Thursday,14 December, 2017
Current issue | Issue 1153, 20 - 26 June 2013
Thursday,14 December, 2017
Issue 1153, 20 - 26 June 2013

Ahram Weekly

Gem of a village

The Egyptian village of Kafr Wahb has been awarded a UNESCO prize for its community-wide development efforts, writes Nesma Nowar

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Al-Ahram Weekly

The charming scene of trees greeting visitors when entering and the tranquil streets lined on both sides by roses might indicate the entrance to a luxurious beach resort on Egypt’s Mediterranean coast. However, this is the entrance to a small village in Menoufiya governorate called Kafr Wahb.
Kafr Wahb attests to the beauty of Egypt’s villages and to the great efforts of the residents who have made it unequivocally charming. It is a perfect location for painting. Everything is perfectly drawn, with the houses being carefully built and the doors decorated with beautiful ironwork. Paved roadways are bounded by trees and roses, one of them even being decorated with a string of arches made out of trees.
Green prevails, with the building’s façades painted green. “Green sends peace to the soul, so we thought we would paint the buildings green to match the natural green of the trees,” Ahmed Abdel-Hamid, one of the village residents, said.
It is a result of this beauty that the United Nations Educational, Scientific and Cultural Organisation (UNESCO) has decided to make a prestigious award to Kafr Wahb as the best village in the world.  
The award came as no surprise to the residents, who have long been making great efforts to develop their village. Ahmed Hassan, the head of the village’s Local Development Association, said development had started more than 20 years ago.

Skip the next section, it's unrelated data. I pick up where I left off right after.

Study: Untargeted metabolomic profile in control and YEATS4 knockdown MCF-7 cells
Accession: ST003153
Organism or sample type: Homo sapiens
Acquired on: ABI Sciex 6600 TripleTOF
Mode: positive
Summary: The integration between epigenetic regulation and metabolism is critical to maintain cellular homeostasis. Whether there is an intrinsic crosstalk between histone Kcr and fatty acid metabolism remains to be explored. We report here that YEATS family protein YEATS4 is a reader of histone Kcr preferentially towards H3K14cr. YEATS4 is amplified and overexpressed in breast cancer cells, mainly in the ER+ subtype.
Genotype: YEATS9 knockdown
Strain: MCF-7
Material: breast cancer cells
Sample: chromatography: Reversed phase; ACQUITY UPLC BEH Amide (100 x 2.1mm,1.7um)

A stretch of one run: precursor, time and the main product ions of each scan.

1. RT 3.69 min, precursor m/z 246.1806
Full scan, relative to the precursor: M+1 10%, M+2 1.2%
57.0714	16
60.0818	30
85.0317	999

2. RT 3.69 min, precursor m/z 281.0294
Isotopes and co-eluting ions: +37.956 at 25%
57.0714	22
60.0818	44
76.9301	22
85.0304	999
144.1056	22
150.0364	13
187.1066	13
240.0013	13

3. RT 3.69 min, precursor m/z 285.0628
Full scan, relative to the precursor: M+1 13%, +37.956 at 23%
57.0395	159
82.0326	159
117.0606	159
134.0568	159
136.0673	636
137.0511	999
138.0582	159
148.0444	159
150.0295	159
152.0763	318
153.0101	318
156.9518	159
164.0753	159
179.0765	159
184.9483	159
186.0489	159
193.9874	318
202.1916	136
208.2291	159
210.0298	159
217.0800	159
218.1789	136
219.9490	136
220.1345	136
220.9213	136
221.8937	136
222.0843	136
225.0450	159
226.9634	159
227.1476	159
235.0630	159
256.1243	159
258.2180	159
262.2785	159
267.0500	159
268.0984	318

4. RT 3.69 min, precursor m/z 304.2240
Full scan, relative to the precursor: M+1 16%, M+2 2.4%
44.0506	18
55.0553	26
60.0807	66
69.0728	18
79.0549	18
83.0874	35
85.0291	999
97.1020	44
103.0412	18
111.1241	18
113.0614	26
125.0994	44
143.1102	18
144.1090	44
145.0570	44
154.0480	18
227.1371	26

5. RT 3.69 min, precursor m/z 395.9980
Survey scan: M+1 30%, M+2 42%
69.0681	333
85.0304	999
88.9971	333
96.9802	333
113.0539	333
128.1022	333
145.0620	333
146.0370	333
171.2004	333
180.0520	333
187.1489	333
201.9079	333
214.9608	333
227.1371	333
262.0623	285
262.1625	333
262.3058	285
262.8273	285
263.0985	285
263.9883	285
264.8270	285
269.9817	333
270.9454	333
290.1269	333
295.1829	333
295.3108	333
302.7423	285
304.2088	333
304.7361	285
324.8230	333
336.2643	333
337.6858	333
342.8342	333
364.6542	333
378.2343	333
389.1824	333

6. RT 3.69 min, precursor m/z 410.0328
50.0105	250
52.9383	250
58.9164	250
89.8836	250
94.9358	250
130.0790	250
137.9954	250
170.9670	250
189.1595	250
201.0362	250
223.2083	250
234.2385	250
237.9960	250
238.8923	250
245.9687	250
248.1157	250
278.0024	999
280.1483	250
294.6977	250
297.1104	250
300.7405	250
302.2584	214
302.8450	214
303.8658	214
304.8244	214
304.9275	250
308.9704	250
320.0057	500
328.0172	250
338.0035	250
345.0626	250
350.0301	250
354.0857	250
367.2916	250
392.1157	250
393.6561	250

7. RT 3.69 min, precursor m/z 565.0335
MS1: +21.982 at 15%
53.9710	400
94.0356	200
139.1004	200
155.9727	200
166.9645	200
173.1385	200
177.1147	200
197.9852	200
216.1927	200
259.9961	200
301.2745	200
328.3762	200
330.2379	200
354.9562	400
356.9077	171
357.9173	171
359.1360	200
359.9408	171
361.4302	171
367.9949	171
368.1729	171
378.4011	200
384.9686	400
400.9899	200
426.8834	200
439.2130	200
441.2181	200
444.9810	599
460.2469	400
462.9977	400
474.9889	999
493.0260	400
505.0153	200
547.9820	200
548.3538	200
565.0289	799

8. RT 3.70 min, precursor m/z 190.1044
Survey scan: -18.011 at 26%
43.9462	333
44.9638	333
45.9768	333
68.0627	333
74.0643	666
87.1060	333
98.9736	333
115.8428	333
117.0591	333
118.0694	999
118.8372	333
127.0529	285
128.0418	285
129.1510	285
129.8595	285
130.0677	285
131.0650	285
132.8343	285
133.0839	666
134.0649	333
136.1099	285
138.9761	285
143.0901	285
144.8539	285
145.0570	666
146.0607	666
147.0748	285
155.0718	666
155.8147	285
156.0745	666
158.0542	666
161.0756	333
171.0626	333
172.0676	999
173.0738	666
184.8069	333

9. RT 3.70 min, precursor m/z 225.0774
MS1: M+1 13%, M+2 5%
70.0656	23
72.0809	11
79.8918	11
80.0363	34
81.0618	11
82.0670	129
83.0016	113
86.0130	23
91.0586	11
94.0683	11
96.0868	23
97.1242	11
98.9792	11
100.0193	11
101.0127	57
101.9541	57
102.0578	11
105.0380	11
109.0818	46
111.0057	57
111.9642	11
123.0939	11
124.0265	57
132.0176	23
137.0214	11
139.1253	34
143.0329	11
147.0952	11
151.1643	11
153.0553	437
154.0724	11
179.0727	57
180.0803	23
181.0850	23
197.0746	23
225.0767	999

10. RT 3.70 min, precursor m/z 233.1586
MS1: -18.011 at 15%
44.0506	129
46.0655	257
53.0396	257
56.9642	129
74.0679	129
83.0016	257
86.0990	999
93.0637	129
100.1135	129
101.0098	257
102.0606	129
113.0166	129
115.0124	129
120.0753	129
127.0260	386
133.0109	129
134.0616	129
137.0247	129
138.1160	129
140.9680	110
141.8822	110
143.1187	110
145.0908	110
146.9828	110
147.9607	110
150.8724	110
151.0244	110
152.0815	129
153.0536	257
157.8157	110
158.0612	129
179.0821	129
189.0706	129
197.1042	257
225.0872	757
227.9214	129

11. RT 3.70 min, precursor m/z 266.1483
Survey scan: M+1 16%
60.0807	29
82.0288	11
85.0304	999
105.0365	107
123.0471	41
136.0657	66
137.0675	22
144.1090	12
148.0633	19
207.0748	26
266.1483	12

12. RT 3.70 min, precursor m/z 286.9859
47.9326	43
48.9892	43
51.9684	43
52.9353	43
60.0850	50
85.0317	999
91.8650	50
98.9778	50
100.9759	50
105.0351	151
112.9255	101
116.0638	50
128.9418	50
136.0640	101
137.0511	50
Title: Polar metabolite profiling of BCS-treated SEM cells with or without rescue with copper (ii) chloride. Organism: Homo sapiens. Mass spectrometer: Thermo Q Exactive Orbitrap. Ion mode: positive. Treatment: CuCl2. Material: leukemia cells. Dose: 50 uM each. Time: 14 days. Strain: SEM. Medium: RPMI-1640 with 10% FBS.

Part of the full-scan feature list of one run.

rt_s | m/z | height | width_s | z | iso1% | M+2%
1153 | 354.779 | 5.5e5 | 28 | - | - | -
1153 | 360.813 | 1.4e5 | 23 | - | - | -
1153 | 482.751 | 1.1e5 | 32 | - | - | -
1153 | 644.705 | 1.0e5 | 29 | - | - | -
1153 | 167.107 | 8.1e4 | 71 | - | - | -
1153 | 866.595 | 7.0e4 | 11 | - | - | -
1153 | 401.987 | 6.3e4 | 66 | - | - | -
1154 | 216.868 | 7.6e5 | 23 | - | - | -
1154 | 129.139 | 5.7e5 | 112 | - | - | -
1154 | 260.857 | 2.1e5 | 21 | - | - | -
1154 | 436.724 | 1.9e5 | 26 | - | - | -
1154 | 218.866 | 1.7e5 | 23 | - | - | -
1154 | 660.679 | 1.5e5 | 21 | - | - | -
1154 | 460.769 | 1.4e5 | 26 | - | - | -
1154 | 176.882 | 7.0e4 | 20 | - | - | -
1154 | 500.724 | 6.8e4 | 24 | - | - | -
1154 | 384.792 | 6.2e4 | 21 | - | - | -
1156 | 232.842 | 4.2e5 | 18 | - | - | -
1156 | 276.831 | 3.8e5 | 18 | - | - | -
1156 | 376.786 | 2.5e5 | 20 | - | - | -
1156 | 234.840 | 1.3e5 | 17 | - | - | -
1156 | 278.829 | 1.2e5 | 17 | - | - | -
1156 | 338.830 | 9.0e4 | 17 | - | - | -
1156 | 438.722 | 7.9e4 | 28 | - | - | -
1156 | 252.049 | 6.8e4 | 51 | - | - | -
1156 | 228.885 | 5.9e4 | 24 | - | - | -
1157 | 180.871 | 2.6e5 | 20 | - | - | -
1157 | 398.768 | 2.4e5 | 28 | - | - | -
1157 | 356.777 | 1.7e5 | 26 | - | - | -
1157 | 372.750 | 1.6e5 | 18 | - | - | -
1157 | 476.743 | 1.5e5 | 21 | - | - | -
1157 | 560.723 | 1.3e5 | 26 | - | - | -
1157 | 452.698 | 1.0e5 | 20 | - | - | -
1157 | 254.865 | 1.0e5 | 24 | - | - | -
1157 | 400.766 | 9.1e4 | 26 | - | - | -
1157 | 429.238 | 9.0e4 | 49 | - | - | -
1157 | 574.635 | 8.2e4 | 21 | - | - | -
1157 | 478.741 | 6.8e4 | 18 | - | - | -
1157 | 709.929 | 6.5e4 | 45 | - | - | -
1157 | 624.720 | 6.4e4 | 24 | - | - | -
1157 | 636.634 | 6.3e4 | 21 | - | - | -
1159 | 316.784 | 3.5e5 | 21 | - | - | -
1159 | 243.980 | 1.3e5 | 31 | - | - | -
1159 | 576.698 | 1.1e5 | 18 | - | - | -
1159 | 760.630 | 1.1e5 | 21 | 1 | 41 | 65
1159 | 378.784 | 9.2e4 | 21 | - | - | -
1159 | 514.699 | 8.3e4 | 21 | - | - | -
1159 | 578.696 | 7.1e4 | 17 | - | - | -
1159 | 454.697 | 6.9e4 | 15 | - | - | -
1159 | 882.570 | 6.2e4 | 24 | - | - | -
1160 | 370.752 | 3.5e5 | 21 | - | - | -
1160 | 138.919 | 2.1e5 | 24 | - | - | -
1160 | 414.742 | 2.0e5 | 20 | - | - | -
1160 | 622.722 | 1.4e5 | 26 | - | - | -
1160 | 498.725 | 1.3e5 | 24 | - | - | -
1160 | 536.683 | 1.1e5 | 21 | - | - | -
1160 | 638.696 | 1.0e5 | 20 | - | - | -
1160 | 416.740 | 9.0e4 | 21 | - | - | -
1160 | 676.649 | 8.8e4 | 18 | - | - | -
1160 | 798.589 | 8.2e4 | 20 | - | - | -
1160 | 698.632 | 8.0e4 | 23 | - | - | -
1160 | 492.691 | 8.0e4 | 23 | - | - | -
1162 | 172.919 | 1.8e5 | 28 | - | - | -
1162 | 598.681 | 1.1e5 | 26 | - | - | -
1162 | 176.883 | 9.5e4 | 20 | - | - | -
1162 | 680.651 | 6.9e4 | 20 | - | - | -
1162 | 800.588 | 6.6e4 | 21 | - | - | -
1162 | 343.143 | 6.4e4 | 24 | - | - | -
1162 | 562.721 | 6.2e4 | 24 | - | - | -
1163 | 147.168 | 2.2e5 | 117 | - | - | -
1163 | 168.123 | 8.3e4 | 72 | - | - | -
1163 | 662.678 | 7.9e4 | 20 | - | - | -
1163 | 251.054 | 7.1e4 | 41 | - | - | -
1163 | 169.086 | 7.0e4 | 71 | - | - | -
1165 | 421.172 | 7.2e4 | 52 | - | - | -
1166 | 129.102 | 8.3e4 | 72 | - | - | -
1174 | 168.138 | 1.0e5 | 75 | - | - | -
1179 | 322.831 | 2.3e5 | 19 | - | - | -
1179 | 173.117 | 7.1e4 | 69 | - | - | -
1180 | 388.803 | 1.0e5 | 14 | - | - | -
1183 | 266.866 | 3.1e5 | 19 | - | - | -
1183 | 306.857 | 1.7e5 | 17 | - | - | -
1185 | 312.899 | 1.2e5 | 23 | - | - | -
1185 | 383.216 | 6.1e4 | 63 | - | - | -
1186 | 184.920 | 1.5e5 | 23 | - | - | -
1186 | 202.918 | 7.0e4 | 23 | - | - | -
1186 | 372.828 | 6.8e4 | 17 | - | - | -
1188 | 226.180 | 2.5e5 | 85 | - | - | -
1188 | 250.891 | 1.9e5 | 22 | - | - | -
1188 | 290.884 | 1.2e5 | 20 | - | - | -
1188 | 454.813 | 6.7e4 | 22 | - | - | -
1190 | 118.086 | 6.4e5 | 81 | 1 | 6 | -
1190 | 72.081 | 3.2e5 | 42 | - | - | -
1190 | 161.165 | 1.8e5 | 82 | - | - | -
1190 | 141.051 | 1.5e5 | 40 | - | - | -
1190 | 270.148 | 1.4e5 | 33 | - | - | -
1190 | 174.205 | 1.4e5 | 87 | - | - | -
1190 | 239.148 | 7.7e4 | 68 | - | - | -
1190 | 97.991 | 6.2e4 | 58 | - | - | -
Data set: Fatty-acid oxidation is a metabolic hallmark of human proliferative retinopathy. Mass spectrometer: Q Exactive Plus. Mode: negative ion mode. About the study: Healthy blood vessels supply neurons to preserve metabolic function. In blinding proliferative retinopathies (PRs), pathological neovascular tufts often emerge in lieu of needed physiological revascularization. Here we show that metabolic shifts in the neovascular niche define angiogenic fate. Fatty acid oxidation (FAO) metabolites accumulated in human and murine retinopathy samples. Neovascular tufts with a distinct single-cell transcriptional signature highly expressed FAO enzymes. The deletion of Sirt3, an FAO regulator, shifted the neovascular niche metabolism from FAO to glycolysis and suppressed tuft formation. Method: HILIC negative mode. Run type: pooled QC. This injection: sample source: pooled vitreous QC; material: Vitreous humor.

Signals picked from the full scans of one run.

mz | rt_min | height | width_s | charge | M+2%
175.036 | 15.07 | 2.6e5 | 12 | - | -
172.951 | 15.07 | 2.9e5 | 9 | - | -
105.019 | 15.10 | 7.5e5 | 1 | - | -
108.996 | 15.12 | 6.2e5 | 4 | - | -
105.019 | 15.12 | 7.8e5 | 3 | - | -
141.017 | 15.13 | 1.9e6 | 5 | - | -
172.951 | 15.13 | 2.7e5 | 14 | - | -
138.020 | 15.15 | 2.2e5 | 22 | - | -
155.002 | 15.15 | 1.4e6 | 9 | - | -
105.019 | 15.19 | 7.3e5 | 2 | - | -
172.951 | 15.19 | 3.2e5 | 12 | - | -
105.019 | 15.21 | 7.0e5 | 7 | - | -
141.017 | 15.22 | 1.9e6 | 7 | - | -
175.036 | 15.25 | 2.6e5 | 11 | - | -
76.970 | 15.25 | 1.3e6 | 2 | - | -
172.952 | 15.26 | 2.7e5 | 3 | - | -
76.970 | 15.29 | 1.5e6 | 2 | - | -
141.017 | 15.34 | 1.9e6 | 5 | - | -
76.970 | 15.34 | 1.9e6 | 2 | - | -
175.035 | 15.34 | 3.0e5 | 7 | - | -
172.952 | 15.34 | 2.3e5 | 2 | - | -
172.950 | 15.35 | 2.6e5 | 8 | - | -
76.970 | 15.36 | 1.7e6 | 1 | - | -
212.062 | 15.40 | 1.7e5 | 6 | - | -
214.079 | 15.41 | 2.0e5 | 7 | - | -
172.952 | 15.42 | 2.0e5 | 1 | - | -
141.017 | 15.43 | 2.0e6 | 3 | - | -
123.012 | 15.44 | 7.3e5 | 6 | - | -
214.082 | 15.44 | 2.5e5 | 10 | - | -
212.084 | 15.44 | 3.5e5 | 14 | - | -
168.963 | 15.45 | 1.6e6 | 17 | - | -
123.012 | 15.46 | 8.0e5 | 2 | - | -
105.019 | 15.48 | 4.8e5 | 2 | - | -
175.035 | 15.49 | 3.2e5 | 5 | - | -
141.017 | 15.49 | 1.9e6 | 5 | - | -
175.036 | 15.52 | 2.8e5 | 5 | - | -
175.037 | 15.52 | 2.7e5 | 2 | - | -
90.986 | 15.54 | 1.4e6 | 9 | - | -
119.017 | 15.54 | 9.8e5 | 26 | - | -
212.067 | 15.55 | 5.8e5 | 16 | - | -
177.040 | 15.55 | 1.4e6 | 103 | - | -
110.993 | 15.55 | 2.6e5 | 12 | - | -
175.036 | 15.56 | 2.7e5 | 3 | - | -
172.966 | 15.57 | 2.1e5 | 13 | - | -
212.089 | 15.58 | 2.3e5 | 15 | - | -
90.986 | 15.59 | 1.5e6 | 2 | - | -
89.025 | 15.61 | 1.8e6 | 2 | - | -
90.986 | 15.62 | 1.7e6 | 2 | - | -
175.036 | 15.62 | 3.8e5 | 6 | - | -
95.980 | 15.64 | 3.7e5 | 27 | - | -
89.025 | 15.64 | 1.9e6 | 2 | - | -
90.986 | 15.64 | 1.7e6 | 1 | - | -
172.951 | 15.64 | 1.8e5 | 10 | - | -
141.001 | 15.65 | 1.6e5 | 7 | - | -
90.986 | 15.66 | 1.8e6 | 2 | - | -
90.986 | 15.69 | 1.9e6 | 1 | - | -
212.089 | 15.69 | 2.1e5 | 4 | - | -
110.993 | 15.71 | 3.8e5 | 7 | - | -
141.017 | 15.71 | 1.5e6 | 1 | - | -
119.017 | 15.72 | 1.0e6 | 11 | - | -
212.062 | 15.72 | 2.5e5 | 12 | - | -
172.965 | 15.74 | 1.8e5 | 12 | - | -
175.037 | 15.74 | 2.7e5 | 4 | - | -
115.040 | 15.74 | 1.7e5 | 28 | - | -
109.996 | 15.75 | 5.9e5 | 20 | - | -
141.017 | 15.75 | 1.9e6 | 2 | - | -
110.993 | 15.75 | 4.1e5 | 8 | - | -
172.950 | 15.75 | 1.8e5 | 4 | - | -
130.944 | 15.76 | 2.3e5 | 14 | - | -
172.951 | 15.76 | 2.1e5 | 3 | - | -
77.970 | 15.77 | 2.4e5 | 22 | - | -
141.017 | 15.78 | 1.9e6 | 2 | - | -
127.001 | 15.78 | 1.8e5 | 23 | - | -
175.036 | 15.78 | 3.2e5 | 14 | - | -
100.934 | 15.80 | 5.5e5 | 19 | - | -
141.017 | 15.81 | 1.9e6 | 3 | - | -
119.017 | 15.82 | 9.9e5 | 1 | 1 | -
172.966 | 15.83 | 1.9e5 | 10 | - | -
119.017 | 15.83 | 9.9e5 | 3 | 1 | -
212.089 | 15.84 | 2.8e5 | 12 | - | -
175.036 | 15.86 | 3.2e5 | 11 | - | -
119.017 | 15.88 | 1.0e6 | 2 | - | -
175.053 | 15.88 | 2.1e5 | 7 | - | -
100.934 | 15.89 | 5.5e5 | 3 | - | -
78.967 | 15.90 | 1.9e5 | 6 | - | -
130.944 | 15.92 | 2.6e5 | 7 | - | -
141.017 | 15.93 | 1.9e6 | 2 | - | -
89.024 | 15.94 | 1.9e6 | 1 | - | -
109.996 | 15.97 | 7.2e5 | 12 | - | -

It all started with the planting of the first tree in 1985. As a result of the personal efforts of the inhabitants, the planting process has continued, turning the village into a green and delightful place. Between the village’s tall trees, the roads and sidewalks appear to be evenly paved, and Hassan said that the paving process had begun soon after the planting had started.
Nothing seems to have been left to chance. Fathi Wahab, one of the residents, said that the planting had been done in a particular way and the spotless streets were no coincidence. Instead, they were the result of a long process that people had managed to keep alive until today.
Walking through Kafr Wahb’s streets, one cannot help but be impressed by the clean and garbage-free streets and rooftops, unlike some other villages in Egypt or even some areas of Cairo. Hassan said that the village association had hired employees to clean the streets three times a week, financed by a monthly levy of LE3 on each household.
In addition, the association had a tractor that collected the garbage from the village and sent it to the town’s garbage dump, he said. “We collect fees so we can pay the employees and also for the tractor’s maintenance,” Hassan told Al-Ahram Weekly.
The village’s beauty does not only stem from its delightful scenery, but also from the ability of its people to overcome their problems. The problems of Kafr Wahb do not differ from those faced by other villages across Egypt. The difference comes in the way the residents have decided to solve them.
Local residents have not waited for the government to solve their problems, but instead have opted to do so themselves. In the same way as it did with the garbage problem, the village’s development association has continued to work on finding solutions to the village’s other hardships.
One common problem is access to subsidised bread. Hassan said that before the village’s own bakery was established, people used to go outside the village and stand in long queues to get bread. Sometimes they were lucky to get some, but just as often they failed.  
For this reason, the association decided to build a bakery in the village to put an end to the problems people had in getting their staples. In 2005, the bakery was established by donations from residents and the association took out a bank loan to purchase machinery.
The association’s role did not end at establishing the bakery, however, since it also adopted a distribution system for the bread to ensure that all families had access to it. More impressive still was the fact that the association had a database of the 4,000 individuals living in Kafr Wahb, facilitating the distribution process.